We should look at how to leverage short term missions for long term impact.

 

Here are 3 key ways to do this:

1. Build Relationships, Not Just Wheelchair Ramps

Adventures has always sought to not just do good works. Acts of service by themselves are very transactional. A youth group can come and build you a wheelchair ramp, and you might think, “Those were some nice kids. I’m so happy they did this. Getting in and out of my house is much easier.”

And that is an important thing, but that’s not why we did it. We’re not here to just build you a wheelchair ramp, we’re here to tell you God sent us here because He sees you and He loves you.

We like doing service projects, but our focus is relationship. When it comes down to it, what has the most impact is relationship. No matter how much you appreciate that wheelchair ramp, you’re more likely to remember us if we spent time sitting around a table of lemonade and cookies, laughing and building a relationship with you. Those moments can mean more than the ramp ever will.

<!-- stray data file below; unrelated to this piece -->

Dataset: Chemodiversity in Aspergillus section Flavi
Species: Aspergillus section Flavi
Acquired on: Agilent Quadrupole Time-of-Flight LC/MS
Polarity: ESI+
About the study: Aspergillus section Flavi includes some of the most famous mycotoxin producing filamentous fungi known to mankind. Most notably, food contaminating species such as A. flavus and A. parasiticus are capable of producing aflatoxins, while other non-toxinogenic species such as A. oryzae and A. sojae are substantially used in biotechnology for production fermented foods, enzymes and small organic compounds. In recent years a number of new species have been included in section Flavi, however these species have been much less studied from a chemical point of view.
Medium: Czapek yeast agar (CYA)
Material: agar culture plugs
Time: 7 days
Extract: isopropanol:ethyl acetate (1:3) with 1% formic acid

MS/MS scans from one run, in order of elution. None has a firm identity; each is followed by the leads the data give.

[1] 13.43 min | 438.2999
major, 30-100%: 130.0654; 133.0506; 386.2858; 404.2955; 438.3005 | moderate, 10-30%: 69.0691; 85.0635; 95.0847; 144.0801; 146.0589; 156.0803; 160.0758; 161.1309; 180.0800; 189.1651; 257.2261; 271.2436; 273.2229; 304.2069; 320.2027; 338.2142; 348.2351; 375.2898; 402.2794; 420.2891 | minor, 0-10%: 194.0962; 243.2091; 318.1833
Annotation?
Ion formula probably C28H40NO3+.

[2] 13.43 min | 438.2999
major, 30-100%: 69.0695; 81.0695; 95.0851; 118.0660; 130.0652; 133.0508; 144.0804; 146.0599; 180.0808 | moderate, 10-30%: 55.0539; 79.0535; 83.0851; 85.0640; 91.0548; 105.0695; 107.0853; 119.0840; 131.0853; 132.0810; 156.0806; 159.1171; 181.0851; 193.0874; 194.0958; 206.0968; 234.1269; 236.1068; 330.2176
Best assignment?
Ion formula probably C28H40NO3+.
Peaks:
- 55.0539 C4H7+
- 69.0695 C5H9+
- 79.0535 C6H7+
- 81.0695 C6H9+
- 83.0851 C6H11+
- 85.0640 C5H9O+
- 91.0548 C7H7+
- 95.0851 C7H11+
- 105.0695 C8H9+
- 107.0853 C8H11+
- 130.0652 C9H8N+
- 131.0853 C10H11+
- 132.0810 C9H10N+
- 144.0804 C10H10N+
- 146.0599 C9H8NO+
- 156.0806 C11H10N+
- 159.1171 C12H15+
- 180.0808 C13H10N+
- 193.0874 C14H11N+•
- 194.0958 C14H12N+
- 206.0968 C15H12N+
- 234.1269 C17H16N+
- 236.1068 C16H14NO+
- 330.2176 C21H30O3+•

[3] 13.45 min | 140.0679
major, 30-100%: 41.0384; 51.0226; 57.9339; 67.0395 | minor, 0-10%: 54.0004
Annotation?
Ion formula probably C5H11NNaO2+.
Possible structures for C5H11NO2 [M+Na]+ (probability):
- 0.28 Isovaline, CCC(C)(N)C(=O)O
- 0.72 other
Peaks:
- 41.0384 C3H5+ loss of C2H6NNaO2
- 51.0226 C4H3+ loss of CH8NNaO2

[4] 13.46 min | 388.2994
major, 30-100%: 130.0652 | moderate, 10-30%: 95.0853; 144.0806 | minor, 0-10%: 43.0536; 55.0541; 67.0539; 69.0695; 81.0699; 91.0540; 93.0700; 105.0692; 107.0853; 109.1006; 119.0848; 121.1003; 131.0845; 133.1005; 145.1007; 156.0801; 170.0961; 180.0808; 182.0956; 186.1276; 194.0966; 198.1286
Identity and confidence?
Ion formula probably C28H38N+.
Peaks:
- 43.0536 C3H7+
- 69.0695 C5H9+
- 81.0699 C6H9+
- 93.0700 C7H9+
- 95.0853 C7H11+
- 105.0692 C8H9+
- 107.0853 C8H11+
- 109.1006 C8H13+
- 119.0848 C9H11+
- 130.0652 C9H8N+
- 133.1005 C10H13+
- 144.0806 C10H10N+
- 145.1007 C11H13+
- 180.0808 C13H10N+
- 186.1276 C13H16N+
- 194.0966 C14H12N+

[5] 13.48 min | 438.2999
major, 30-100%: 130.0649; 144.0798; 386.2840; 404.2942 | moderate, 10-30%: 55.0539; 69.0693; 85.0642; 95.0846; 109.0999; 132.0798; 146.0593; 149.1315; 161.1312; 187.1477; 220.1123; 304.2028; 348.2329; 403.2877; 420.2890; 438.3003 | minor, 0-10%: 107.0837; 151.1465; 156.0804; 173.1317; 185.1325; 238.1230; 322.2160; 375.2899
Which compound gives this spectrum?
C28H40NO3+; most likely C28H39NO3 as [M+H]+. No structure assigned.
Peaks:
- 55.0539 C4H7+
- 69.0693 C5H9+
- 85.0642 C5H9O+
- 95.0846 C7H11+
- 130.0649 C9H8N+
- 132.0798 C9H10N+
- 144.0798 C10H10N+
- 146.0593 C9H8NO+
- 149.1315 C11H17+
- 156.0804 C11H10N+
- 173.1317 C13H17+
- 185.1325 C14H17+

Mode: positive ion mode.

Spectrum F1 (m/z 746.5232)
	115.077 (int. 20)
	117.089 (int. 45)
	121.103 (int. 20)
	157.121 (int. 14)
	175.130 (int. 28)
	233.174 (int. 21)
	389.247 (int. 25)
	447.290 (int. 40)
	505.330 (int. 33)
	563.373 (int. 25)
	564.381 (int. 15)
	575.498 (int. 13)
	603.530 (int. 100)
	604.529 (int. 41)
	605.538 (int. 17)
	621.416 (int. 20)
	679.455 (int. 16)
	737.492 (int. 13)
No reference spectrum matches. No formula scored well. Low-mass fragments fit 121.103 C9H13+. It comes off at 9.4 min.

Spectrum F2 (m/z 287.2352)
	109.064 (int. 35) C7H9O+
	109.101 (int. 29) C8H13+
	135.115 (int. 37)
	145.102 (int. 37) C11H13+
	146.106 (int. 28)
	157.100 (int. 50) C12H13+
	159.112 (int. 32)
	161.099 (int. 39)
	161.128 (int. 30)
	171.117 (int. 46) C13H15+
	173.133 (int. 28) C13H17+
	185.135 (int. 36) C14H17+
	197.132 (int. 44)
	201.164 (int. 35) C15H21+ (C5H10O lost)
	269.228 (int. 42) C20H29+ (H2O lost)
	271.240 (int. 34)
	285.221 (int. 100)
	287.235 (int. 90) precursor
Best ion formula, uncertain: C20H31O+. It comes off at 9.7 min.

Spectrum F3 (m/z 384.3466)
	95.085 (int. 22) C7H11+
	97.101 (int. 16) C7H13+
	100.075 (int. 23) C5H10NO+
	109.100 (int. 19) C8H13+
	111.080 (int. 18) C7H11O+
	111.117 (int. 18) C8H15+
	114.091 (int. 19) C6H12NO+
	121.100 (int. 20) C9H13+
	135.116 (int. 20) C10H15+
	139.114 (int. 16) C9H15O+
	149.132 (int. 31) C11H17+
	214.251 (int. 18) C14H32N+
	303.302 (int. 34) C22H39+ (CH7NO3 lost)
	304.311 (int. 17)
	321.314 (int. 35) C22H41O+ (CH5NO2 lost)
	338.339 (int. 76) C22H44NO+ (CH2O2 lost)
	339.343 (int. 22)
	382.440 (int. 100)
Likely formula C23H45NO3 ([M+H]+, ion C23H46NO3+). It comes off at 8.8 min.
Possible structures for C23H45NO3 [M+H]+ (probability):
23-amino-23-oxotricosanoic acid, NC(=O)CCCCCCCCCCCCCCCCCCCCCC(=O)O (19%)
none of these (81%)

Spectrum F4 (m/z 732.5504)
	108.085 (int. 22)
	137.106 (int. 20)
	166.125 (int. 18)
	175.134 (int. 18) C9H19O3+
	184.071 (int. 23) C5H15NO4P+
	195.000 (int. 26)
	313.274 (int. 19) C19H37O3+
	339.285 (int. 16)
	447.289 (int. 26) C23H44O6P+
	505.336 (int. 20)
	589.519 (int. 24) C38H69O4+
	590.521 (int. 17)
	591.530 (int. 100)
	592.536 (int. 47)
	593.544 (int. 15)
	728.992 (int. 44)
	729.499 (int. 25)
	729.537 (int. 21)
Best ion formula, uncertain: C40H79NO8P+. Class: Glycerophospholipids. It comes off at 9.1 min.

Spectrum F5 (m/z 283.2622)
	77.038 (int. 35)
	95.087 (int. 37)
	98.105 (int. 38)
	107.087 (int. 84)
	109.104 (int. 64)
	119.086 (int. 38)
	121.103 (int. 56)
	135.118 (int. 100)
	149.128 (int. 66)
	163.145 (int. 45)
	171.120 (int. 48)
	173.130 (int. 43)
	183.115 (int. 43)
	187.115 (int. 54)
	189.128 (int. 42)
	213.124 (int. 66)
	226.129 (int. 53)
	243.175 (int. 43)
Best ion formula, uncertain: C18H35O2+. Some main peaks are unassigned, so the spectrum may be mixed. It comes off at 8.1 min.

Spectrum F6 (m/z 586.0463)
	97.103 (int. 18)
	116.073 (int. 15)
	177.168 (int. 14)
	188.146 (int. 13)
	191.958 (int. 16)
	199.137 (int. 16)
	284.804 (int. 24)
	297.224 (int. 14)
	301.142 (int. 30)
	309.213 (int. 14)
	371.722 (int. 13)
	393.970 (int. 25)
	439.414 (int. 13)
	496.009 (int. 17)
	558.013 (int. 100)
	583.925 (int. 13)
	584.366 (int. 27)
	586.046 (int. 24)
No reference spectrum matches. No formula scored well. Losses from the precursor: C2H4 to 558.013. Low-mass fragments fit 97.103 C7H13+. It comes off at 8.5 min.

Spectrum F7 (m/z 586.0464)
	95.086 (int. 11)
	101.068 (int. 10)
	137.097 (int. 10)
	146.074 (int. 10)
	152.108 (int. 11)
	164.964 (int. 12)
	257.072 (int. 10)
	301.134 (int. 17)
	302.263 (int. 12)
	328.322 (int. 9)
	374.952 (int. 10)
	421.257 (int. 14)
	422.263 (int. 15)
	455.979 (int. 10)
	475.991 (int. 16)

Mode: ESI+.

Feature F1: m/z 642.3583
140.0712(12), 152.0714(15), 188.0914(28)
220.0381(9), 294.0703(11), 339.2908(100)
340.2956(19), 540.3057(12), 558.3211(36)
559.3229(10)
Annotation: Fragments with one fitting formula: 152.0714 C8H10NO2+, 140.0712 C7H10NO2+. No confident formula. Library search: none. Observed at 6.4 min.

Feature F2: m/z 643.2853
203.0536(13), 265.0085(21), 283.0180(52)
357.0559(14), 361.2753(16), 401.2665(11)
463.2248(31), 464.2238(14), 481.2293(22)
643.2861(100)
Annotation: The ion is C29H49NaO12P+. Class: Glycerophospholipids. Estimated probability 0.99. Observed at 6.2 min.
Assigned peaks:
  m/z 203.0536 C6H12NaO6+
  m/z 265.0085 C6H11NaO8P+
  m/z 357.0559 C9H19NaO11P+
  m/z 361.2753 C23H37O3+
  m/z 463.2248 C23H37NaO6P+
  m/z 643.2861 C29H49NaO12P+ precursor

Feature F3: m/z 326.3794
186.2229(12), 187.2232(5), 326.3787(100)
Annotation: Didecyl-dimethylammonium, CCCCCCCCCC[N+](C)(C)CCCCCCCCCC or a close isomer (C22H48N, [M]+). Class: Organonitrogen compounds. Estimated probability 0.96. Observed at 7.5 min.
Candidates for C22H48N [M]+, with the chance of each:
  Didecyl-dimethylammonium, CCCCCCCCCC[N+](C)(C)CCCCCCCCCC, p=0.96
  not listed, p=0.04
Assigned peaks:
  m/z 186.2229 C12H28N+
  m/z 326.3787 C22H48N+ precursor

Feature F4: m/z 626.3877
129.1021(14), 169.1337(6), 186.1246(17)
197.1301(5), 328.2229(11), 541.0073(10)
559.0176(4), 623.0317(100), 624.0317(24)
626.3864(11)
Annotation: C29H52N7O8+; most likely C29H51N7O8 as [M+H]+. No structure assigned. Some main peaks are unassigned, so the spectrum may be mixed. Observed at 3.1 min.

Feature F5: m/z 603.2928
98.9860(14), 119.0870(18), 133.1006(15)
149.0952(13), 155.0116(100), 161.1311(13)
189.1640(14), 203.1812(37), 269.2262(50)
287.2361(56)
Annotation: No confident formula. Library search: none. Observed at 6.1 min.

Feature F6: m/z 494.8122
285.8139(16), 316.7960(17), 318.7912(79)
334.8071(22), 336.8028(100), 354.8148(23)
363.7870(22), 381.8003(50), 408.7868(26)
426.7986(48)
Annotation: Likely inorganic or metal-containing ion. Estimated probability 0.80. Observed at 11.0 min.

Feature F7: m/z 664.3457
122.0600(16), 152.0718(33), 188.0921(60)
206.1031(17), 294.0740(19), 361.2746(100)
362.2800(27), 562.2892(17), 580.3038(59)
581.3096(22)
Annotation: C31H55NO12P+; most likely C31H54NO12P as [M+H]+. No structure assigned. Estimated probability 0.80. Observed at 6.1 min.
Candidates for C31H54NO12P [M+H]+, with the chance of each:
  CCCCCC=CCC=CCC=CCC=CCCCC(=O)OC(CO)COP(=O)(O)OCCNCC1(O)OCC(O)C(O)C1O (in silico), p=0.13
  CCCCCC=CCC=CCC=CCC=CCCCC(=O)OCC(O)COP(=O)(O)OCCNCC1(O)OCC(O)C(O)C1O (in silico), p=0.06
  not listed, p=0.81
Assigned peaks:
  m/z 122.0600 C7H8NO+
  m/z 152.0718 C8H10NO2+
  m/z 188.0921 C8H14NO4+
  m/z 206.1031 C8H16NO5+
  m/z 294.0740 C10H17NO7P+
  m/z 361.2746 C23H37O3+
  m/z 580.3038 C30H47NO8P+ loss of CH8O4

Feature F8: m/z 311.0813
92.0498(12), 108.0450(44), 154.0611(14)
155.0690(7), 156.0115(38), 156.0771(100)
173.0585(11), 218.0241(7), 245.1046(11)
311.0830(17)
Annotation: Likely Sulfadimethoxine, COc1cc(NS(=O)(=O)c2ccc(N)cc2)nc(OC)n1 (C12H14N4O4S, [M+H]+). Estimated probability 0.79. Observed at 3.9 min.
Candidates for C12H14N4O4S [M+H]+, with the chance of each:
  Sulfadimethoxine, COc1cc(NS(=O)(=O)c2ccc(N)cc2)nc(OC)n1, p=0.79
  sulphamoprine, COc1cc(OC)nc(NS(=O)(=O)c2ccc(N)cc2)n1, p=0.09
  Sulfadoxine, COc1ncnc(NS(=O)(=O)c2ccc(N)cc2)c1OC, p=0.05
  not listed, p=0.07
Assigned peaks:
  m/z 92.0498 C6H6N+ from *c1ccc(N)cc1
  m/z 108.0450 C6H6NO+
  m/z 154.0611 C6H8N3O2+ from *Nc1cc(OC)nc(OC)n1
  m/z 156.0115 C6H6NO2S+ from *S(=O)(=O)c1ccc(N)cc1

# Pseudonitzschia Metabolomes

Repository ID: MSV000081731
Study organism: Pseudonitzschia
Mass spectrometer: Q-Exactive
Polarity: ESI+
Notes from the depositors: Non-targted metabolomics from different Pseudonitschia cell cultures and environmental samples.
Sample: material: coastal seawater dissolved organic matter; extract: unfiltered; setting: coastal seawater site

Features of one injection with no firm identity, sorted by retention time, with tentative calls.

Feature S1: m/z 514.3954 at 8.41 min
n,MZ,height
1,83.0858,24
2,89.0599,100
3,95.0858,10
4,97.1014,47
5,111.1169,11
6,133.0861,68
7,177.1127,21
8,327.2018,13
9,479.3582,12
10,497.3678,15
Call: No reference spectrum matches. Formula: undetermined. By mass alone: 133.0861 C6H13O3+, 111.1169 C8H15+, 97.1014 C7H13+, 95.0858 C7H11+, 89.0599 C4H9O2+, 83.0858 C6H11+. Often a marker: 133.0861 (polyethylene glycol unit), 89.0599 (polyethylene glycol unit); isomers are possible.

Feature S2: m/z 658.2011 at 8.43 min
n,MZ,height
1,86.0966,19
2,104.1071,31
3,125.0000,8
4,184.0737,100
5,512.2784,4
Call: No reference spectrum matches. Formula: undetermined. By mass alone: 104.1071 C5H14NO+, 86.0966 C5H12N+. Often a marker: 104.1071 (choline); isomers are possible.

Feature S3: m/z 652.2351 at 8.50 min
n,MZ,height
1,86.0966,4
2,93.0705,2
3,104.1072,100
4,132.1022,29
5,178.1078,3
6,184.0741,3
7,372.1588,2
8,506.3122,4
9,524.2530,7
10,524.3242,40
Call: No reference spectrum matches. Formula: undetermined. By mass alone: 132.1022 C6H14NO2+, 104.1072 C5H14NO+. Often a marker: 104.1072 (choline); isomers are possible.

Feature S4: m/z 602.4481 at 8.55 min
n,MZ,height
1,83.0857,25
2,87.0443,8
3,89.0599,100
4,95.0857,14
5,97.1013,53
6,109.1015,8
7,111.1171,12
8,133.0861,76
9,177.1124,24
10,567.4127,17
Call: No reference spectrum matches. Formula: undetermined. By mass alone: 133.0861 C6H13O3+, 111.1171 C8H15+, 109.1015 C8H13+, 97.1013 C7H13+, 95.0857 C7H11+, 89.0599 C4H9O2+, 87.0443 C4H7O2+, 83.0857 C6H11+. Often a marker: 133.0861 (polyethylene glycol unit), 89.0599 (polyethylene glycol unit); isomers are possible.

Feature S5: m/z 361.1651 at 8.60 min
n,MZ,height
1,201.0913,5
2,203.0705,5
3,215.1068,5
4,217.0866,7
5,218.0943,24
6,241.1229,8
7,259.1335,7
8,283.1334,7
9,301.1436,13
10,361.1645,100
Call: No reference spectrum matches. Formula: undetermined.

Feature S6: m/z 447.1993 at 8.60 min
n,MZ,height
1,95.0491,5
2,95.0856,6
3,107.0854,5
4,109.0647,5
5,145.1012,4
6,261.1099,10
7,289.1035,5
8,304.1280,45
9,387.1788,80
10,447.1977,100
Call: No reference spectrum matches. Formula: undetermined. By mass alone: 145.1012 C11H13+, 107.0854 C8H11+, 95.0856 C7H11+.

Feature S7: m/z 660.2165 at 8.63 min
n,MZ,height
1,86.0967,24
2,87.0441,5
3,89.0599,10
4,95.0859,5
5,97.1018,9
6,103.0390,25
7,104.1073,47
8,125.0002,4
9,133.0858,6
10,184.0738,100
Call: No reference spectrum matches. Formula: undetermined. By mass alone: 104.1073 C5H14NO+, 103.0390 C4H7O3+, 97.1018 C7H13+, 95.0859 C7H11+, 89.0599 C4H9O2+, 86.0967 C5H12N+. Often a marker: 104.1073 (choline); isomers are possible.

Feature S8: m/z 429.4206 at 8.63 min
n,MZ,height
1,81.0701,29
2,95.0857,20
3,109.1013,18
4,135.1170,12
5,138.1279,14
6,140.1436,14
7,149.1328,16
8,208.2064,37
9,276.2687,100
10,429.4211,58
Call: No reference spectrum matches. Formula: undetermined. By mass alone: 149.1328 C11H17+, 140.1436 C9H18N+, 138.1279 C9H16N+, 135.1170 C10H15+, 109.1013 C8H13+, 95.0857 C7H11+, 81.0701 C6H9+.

2. Build Long Term Relationships with the Hosts

We always seek to build long term relationships with ministry partners by returning year after year when possible. Throughout the year we are praying for them, checking in, and sharing our lives with them. Even though the teams might have new people on them, the relationship between Adventures and this host is ongoing.

Maybe there is a pastor in rural Guatemala who is doing amazing things, but wishes he could have some temporary help because he can only do so much by himself. If we can bring in 30 people on a short term trip for one week, the number of houses visited, the number of people prayed for, and the number of people invited to his church grows astronomically.

Because of their size, short term teams can introduce a lot more people to a ministry than the ministry can reach on its own. We seek to partner alongside of them so they can have greater impact on their communities.